The National Dish of Scotland
The English have a pudding based culinary history. As you look through the basic meal in an English household, you are going to see a pudding on the menu at some point during the day – week – month. Also, across the pond they have a very lose interpretation on the word pudding. Here in america, when I think pudding, I think of a box with the word Jello on it… preceded by the word instant. In the UK, pudding can be savory or sweet and have fancy names like Yorkshire pudding, Liver Pudding (liver mush in the US), Steak and Kidney Pudding, Spotted Dick and of course, Haggis. Yes the haggis is considered a pudding of sorts.
The sheep and the art of shepherding has affected not only the economy of the people of Scotland but the food that they have developed and added to the world culinary scene.The National Dish of Scotland is no different, haggis at its base is sheep organs inside another sheep organ. Traditionally this is the heart, lungs and liver of a sheep minced, mixed with onions and put in the sheep’s stomach and cooked for several hours.
It is difficult to pin the birth of haggis to any one time period or even to any one set of people, many other cultures have been preparing haggis style dishes for centuries but, being of good Scottish blood I am saying that we started it and will have words with anyone that says different. The preparation of Haggis is like so many techniques that lower working classes use all over the globe with their food. Lets face it, if you are a drover and you are working with herd animals you don’t want to lose any of the edible parts. And you are hungry enough – you make haggis. Being able to use the internal organs and pack them in yet another internal organ, making them easy to carry, and you have food from parts you might not have eaten otherwise.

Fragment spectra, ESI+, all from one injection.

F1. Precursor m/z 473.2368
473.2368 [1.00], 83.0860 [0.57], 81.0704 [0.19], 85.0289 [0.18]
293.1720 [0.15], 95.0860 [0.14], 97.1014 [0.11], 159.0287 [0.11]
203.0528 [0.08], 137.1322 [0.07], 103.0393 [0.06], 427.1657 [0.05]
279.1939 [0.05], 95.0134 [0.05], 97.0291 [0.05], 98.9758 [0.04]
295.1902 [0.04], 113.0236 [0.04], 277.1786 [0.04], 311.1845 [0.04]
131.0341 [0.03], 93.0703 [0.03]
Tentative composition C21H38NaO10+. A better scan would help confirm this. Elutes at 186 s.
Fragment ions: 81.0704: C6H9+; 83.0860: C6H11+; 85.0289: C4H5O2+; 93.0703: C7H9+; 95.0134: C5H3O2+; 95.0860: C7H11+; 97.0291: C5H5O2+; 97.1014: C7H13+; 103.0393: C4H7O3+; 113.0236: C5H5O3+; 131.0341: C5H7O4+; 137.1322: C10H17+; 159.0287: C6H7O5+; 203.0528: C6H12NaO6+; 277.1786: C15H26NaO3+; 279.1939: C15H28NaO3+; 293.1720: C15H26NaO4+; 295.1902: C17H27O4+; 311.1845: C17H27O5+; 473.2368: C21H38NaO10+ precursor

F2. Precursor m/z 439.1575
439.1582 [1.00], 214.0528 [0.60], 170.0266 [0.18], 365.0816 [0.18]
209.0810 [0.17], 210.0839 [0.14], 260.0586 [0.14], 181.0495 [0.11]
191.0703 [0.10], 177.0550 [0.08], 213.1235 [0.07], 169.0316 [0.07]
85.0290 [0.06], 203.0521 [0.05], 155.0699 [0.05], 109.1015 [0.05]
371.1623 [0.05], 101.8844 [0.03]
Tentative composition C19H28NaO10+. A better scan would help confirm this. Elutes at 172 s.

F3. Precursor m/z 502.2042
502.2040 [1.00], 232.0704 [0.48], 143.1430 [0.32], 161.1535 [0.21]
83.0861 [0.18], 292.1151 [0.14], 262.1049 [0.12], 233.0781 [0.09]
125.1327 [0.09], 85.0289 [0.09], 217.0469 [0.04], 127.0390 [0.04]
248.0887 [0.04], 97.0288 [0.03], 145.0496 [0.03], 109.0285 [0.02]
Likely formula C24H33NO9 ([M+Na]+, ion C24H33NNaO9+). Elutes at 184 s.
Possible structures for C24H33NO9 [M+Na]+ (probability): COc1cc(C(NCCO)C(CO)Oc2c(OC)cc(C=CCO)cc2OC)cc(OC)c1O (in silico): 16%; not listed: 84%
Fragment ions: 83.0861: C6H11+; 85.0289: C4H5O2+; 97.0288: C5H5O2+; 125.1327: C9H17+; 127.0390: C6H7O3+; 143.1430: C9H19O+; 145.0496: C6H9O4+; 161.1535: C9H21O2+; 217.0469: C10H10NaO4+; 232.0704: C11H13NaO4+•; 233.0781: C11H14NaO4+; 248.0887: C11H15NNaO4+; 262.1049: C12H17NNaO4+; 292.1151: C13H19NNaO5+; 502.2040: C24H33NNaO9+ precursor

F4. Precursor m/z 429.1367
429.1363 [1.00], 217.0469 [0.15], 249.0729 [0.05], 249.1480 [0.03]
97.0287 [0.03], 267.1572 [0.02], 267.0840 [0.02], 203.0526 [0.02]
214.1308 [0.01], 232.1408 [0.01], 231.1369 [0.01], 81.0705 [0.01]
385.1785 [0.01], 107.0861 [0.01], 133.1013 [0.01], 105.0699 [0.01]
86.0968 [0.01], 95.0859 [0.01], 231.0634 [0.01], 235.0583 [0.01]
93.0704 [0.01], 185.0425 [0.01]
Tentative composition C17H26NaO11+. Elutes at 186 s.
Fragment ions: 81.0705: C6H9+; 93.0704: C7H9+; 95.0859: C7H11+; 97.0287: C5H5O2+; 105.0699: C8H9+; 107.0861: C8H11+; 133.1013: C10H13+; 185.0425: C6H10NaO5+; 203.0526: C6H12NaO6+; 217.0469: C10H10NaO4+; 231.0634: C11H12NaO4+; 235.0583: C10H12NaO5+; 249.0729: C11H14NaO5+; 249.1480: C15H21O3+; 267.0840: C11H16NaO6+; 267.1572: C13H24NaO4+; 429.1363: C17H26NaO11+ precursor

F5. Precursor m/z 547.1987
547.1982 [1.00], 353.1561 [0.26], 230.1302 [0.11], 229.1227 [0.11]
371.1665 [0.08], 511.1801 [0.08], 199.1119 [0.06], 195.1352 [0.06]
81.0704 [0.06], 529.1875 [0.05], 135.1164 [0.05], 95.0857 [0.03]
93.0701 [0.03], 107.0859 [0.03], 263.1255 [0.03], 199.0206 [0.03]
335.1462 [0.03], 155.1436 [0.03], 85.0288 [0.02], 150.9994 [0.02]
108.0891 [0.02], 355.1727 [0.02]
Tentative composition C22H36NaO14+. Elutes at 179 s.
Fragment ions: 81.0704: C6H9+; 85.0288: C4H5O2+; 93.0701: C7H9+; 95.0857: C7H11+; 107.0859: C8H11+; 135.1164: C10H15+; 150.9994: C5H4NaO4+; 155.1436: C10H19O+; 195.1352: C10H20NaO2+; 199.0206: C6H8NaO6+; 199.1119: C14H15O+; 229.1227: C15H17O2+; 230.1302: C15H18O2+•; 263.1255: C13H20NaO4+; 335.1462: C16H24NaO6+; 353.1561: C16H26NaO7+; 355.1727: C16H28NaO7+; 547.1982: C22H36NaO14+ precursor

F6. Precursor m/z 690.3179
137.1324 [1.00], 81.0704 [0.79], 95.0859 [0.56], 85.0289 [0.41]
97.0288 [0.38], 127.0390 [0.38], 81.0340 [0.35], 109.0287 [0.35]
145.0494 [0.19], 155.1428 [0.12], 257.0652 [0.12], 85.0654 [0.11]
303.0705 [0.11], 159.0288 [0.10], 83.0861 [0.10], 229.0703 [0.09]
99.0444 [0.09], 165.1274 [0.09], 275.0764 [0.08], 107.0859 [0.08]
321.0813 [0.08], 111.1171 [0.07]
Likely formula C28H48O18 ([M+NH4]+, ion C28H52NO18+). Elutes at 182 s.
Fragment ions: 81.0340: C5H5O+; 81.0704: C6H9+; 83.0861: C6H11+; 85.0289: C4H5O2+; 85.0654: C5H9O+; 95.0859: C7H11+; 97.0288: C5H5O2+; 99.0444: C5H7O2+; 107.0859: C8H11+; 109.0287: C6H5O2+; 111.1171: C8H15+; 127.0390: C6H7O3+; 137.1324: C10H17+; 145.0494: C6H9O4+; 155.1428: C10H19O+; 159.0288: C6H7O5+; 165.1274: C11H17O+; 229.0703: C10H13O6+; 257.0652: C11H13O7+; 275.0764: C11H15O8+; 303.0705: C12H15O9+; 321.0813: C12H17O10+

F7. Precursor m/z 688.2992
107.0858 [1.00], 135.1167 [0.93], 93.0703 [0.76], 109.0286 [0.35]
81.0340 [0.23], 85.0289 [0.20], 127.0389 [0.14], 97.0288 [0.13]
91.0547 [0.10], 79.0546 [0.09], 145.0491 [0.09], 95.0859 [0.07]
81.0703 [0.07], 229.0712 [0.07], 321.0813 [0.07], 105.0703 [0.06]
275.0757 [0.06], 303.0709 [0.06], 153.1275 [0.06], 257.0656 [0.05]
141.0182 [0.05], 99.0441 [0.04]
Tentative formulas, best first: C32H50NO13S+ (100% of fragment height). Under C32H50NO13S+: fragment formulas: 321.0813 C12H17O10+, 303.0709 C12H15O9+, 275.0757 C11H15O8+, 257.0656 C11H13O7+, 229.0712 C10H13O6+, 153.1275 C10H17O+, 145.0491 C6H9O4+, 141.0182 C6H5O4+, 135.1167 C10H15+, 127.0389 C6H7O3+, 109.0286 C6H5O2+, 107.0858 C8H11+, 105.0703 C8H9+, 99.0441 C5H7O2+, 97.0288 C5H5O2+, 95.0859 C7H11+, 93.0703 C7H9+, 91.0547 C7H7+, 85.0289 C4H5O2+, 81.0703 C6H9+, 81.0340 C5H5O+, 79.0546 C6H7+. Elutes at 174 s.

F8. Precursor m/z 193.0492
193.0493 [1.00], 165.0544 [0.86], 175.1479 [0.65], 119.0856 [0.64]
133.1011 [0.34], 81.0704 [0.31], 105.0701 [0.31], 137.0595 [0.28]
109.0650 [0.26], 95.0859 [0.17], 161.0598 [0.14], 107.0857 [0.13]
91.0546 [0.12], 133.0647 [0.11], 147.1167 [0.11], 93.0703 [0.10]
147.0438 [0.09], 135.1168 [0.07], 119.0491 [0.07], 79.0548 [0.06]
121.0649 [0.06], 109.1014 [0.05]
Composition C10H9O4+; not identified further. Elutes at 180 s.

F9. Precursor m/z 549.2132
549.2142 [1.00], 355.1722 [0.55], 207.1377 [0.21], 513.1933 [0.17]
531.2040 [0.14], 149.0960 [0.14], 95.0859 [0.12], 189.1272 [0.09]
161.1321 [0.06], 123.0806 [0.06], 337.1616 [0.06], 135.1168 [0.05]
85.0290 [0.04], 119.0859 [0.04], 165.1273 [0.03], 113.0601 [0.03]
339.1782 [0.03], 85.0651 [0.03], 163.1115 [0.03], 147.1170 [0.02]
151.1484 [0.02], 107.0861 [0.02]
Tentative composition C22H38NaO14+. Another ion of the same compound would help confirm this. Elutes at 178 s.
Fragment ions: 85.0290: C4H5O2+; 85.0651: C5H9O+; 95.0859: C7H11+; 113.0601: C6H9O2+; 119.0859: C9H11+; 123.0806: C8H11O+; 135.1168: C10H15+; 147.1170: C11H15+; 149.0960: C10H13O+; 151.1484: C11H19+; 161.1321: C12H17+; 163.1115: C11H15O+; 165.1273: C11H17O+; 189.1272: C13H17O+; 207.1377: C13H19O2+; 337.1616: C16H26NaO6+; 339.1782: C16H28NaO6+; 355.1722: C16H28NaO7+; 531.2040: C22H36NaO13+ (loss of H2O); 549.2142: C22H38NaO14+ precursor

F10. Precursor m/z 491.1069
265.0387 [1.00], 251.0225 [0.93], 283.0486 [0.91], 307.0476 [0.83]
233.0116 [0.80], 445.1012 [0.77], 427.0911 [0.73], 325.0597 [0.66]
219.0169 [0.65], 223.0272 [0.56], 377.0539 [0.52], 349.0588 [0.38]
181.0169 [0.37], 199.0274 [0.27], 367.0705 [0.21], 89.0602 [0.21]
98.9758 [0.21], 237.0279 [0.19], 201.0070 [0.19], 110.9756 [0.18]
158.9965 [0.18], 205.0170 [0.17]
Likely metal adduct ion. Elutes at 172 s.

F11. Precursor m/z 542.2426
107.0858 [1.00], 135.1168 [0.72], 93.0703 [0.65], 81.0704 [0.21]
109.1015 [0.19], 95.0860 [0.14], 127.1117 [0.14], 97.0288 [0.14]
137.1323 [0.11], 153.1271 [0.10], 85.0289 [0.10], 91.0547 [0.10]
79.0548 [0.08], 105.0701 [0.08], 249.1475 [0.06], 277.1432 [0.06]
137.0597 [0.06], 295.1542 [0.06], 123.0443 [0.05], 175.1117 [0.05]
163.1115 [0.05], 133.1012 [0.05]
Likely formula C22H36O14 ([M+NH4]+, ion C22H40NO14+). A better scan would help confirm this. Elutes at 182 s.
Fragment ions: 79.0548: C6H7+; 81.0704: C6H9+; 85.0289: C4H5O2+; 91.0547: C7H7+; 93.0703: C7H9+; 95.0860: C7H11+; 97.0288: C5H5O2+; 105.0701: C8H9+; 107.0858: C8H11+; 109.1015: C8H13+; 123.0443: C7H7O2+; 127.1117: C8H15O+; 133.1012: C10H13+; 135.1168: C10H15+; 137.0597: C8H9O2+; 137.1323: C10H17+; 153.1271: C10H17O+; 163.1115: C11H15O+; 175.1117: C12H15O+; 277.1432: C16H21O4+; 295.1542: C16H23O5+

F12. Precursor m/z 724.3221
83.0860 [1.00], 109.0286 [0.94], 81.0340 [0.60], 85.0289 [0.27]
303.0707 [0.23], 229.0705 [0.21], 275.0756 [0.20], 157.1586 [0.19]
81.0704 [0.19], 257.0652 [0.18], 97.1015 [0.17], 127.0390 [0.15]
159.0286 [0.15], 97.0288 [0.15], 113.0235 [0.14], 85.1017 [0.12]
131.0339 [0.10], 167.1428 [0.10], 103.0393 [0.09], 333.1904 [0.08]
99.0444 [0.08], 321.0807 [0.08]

Haggis a wonderful solution to using all the parts of the sheep.
Address to a Haggis – Robert Burns
Ye Pow’rs, wha mak mankind your care,
And dish them out their bill o fare,
Auld Scotland wants nae skinking ware
That jaups in luggies:
But, if Ye wish her gratefu prayer,
Gie her a Haggis!
My Opinion (for whatever it is worth)
I like haggis… a lot. I have it at any faire that I attend, whether they be Highland Games or Renaissance. In America you are going to find it made with liver only, we are not allowed all the sweetbreads. If you like liver and onions, then this is no different, it is just all minced together. Expect to get a spoon full of haggis and if they ask you if you want cream sauce, you do. The flavor is strong and vibrant, it is what kept the Scots going for many, many years. Try it, get one to split with everyone in your party, if you can pair it with a whiskey, great if not a stout lager will do just fine.
Recipe (this recipe and the photo with the article thanks to Alice the Cook)
- 1 sheep’s stomach
- 2 lb. dry oatmeal
- 1 lb. suet (Lard will work in this recipe, but suet is better and can be purchased at larger grocery stores)
- 1 lb. lamb’s liver
- 2 1/2 cups lamb or beef stock
- 1 large chopped onion
- 1/2 tsp. black pepper and salt
Mince the onion and liver and fry them up together in oil. Lightly brown the oats in the same pan as the liver and onions. Mix the rest of the ingredients together. Fill the sheep’s pluck with the mixture pressing it down to remove all the air, and sew up securely. Prick the haggis in several places so that it does not burst. Place haggis in boiling water and boil slowly for 4-5 hours. Serves approximately 12.
Note: When we made this dish, we only used a partial stomach. Some families include other organ meats including heart, lungs, and kidneys and would treat them the same as the liver.